The modern IT space has completely changed the way developers approach writing code. The demand for faster releases and updates lead many to harness public repositories like GitHub.
GitHub users store and manage source code for easy access. It also provides an easy to use dashboard for users to find their ideal code or applications. Unfortunately, public repositories introduce a variety of new vulnerabilities.
Due to GitHub’s popularity, we’ve decided to focus on them for this article. These tips apply to any public repository one may use.
Many issues come from developers being too casual while using GitHub. Due to its public nature, organizations often deal with unauthorized access. Some developers gain access from personal email accounts, which can be easier to hack into. This also introduces access risk when an employee leaves the company.
Additionally, access management becomes lackadaisical when developers gain access to every repository, rather than their specific focus. To ensure security in this regard, identity access management tools come in handy.
Managed service providers (MSP) help customers set up who can access what. They can also provide users with monitoring tools, fully managed by the MSP.
“Public repositories tend to introduce a long tail of inherited vulnerabilities that increase a customer’s attack surface. DevOps and security teams should run internal and external vulnerability scans and reports to monitor on-premises, hosted and cloud environments with continuous updates to more than 92,000 Common Vulnerabilities and Exposures (CVEs) in software and certain network components.”
GitHub users must always maintain security best practices. It cannot be a simple one-step process where code is checked and approved. Consistent monitoring of stored code alerts users to logins from unusual locations, abnormal changes in stored code, and more.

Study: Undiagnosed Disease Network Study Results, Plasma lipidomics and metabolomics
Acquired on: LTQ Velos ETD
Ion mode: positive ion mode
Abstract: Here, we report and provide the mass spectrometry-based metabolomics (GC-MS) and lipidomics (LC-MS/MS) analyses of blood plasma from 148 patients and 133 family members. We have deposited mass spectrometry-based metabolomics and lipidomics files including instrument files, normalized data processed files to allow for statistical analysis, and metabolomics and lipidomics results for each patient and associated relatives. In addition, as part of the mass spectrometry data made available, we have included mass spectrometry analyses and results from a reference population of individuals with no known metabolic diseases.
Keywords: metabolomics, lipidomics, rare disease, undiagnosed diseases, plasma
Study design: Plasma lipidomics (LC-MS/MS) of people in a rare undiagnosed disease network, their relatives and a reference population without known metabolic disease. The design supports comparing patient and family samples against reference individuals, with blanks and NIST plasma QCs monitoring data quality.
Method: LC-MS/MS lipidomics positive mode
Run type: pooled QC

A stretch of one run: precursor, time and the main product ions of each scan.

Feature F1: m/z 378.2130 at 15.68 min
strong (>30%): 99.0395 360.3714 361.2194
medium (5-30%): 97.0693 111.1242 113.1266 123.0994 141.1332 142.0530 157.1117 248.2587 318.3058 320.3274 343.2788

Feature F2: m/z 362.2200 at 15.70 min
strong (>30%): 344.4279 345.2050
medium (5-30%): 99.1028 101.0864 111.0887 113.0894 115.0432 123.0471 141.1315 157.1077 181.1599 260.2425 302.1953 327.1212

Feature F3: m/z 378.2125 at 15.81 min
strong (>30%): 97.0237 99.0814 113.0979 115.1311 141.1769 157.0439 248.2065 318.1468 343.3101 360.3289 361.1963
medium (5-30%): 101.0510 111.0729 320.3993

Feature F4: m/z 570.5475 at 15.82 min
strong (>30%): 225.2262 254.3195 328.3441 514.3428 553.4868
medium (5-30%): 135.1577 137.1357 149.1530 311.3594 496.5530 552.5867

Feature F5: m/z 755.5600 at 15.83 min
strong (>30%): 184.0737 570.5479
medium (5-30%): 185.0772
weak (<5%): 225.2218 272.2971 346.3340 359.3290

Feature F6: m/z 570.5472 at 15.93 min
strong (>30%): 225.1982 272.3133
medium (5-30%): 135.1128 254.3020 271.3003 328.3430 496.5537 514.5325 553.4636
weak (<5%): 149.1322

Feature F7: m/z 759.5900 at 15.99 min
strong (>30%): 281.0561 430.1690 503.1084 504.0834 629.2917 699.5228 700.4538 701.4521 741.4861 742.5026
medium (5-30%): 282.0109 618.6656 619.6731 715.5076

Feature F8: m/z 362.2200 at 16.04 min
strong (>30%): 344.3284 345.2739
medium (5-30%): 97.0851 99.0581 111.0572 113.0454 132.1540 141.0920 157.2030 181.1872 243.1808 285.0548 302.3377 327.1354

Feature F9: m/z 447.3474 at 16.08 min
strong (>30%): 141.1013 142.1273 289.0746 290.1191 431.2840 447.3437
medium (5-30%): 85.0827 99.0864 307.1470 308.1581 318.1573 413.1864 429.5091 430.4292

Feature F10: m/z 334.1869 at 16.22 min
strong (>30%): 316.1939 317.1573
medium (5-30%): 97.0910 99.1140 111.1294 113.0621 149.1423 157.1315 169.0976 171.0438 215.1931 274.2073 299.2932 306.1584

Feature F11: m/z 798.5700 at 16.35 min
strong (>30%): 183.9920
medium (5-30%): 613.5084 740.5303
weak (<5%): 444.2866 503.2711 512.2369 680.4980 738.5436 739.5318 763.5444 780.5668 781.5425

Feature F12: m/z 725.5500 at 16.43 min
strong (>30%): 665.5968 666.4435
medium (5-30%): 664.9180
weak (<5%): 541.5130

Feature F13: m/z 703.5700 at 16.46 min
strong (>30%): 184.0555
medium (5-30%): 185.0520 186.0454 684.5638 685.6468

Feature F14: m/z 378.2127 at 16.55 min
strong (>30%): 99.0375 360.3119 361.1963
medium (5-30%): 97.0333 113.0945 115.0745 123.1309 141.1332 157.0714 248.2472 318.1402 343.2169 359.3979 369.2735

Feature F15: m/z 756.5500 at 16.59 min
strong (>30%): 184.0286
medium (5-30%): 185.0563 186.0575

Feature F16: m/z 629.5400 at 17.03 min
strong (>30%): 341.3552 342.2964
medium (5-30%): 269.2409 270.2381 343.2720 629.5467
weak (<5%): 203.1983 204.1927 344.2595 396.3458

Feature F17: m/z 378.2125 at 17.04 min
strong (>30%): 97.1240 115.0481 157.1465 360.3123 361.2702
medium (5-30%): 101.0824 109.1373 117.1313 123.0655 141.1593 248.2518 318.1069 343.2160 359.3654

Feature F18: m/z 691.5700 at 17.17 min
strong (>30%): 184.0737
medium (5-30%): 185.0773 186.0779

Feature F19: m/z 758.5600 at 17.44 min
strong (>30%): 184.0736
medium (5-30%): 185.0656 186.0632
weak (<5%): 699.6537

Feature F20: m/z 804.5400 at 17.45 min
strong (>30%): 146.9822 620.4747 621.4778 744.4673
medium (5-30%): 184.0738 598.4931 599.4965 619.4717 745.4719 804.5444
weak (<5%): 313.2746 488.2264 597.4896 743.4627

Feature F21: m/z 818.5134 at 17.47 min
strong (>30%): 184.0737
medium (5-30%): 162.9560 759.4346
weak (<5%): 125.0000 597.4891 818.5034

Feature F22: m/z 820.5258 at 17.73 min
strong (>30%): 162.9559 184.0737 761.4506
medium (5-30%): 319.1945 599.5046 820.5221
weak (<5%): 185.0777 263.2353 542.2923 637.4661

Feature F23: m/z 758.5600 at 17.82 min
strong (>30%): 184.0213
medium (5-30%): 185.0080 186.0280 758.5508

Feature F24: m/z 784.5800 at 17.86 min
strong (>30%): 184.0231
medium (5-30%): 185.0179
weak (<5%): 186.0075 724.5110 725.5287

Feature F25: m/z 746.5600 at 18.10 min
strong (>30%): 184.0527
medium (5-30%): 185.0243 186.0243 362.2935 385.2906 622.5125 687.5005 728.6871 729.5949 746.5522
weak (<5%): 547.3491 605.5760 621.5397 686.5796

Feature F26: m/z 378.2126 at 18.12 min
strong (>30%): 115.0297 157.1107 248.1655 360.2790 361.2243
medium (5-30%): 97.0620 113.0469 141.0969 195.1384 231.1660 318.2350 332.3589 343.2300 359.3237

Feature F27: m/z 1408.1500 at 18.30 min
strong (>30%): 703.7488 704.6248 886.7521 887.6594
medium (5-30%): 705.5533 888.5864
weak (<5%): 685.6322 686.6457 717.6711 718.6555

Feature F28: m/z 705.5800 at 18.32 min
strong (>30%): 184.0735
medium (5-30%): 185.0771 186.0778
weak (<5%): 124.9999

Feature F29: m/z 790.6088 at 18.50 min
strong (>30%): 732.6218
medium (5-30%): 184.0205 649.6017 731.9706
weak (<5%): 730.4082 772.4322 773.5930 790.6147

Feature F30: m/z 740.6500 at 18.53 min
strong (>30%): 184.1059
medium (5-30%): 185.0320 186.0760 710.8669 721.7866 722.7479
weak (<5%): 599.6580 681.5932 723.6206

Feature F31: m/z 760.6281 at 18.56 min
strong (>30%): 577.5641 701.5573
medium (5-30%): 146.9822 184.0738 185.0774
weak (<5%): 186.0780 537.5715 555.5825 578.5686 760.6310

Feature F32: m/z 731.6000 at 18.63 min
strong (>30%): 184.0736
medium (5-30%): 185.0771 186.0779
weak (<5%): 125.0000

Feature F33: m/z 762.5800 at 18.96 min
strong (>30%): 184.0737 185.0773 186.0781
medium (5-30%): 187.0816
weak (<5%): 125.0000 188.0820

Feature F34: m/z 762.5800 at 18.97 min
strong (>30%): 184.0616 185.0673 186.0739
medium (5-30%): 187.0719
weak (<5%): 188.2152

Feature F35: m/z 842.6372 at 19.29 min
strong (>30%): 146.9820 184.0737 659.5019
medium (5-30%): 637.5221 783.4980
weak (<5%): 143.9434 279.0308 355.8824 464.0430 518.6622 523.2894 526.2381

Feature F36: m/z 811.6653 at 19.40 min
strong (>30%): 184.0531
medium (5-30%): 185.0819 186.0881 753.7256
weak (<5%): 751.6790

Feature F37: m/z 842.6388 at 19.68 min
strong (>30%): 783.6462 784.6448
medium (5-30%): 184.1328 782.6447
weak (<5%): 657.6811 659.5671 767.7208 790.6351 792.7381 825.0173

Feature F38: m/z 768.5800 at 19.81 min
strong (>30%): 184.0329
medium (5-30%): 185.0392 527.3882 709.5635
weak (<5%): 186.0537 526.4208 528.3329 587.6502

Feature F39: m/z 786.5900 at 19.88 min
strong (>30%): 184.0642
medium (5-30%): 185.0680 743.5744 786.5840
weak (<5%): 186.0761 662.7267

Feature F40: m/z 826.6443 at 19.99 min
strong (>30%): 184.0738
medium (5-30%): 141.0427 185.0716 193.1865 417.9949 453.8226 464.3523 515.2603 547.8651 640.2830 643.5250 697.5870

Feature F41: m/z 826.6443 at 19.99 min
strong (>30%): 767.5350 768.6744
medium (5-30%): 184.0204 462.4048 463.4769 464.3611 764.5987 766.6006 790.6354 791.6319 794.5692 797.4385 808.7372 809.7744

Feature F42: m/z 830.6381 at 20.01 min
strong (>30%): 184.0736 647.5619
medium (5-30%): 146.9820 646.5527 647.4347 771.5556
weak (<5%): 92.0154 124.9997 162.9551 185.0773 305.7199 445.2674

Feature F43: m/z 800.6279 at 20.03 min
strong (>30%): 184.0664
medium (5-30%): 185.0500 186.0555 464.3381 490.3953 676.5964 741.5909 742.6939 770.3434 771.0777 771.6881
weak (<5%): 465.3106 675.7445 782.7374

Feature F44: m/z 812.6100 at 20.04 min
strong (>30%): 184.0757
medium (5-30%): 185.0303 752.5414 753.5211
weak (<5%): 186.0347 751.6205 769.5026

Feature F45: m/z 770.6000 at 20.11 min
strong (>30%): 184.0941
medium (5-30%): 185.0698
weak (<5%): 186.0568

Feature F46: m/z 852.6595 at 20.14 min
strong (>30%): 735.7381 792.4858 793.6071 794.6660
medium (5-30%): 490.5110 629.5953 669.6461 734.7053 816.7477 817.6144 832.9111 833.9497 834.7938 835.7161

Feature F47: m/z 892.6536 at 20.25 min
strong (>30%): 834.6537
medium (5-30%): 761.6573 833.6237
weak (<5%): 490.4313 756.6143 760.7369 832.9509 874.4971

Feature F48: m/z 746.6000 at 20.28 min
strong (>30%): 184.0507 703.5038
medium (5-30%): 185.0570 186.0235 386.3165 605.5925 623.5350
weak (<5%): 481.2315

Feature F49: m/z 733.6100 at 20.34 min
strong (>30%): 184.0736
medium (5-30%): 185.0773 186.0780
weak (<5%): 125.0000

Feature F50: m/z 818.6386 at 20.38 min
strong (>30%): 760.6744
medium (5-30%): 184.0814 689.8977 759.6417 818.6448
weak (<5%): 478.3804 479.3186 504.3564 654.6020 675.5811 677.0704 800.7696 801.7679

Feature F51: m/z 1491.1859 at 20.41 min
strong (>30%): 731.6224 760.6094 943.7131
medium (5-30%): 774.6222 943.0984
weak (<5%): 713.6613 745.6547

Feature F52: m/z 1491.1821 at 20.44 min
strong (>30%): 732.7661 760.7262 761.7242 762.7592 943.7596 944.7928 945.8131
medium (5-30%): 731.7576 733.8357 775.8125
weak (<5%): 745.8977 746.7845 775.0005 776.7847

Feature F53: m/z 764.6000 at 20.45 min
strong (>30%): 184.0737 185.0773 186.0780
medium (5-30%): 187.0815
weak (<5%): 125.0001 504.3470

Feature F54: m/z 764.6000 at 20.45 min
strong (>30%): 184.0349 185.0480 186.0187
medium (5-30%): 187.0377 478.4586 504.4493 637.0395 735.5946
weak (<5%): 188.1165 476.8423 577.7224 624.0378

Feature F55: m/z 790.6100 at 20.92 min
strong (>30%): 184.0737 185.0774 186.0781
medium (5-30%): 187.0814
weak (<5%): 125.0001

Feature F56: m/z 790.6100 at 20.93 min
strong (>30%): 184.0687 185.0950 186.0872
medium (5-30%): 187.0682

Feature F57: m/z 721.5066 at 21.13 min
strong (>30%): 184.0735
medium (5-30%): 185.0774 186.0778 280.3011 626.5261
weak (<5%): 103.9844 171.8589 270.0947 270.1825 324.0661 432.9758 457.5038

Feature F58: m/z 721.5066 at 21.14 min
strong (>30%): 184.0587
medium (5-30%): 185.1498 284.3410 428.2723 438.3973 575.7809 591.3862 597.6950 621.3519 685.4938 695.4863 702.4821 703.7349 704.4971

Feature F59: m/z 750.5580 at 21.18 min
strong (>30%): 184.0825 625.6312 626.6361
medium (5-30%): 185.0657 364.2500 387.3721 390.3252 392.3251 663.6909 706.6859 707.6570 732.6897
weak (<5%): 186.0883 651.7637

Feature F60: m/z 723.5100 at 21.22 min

GitHub logs must be collected to ensure consistency. Furthermore, users must develop a multistep process for maintaining security.
“First, you need to be sure you’re confident in what you’re getting. And don’t just do these checks up front, they need to be built into your automation so that they keep happening as updates happen and things change.
Second, you should trust but verify. There are occurrences throughout the history of the industry where despite all the checks, a compromised executable makes it into a “verified” payload.
You don’t want to think of your checks in binary terms. “This passed the checks,” dust off your hands, “done deal.” Instead, you should think of it in layers and probabilities. We verified the image, so that lowers the probability of compromise. Then we’re going to watch the behavior, and that lowers the probability some more. You never get it completely to zero. But the more things you do, the lower the probability gets.”
Many IT teams see containers and Kubernetes as a necessary tool to optimize workloads. Containers make the development pipeline much simpler. It also allows developers to have an extensive community to work with, as Kubernetes is open source and there are components throughout other development libraries.
Containers are notoriously difficult to manage internally. Furthermore, they can difficult to implement at all without the right expertise. Using public repositories increases the difficulty and risk.
Managed service providers can build personalized container management tools, so enterprises don’t have to worry. Each enterprise wants different functionality for container workloads, but each must maintain security to maintain value. MSPs manage security maintenance so developers can focus on developing.
“If the concern is that a container in a public repository has been compromised, developers can create sha256 hash sums of their containers and share the hash through their website. If the worry is that a docker “private” repository would be accessible to someone who doesn’t have access, then I would highly recommend exploring two-factor options.”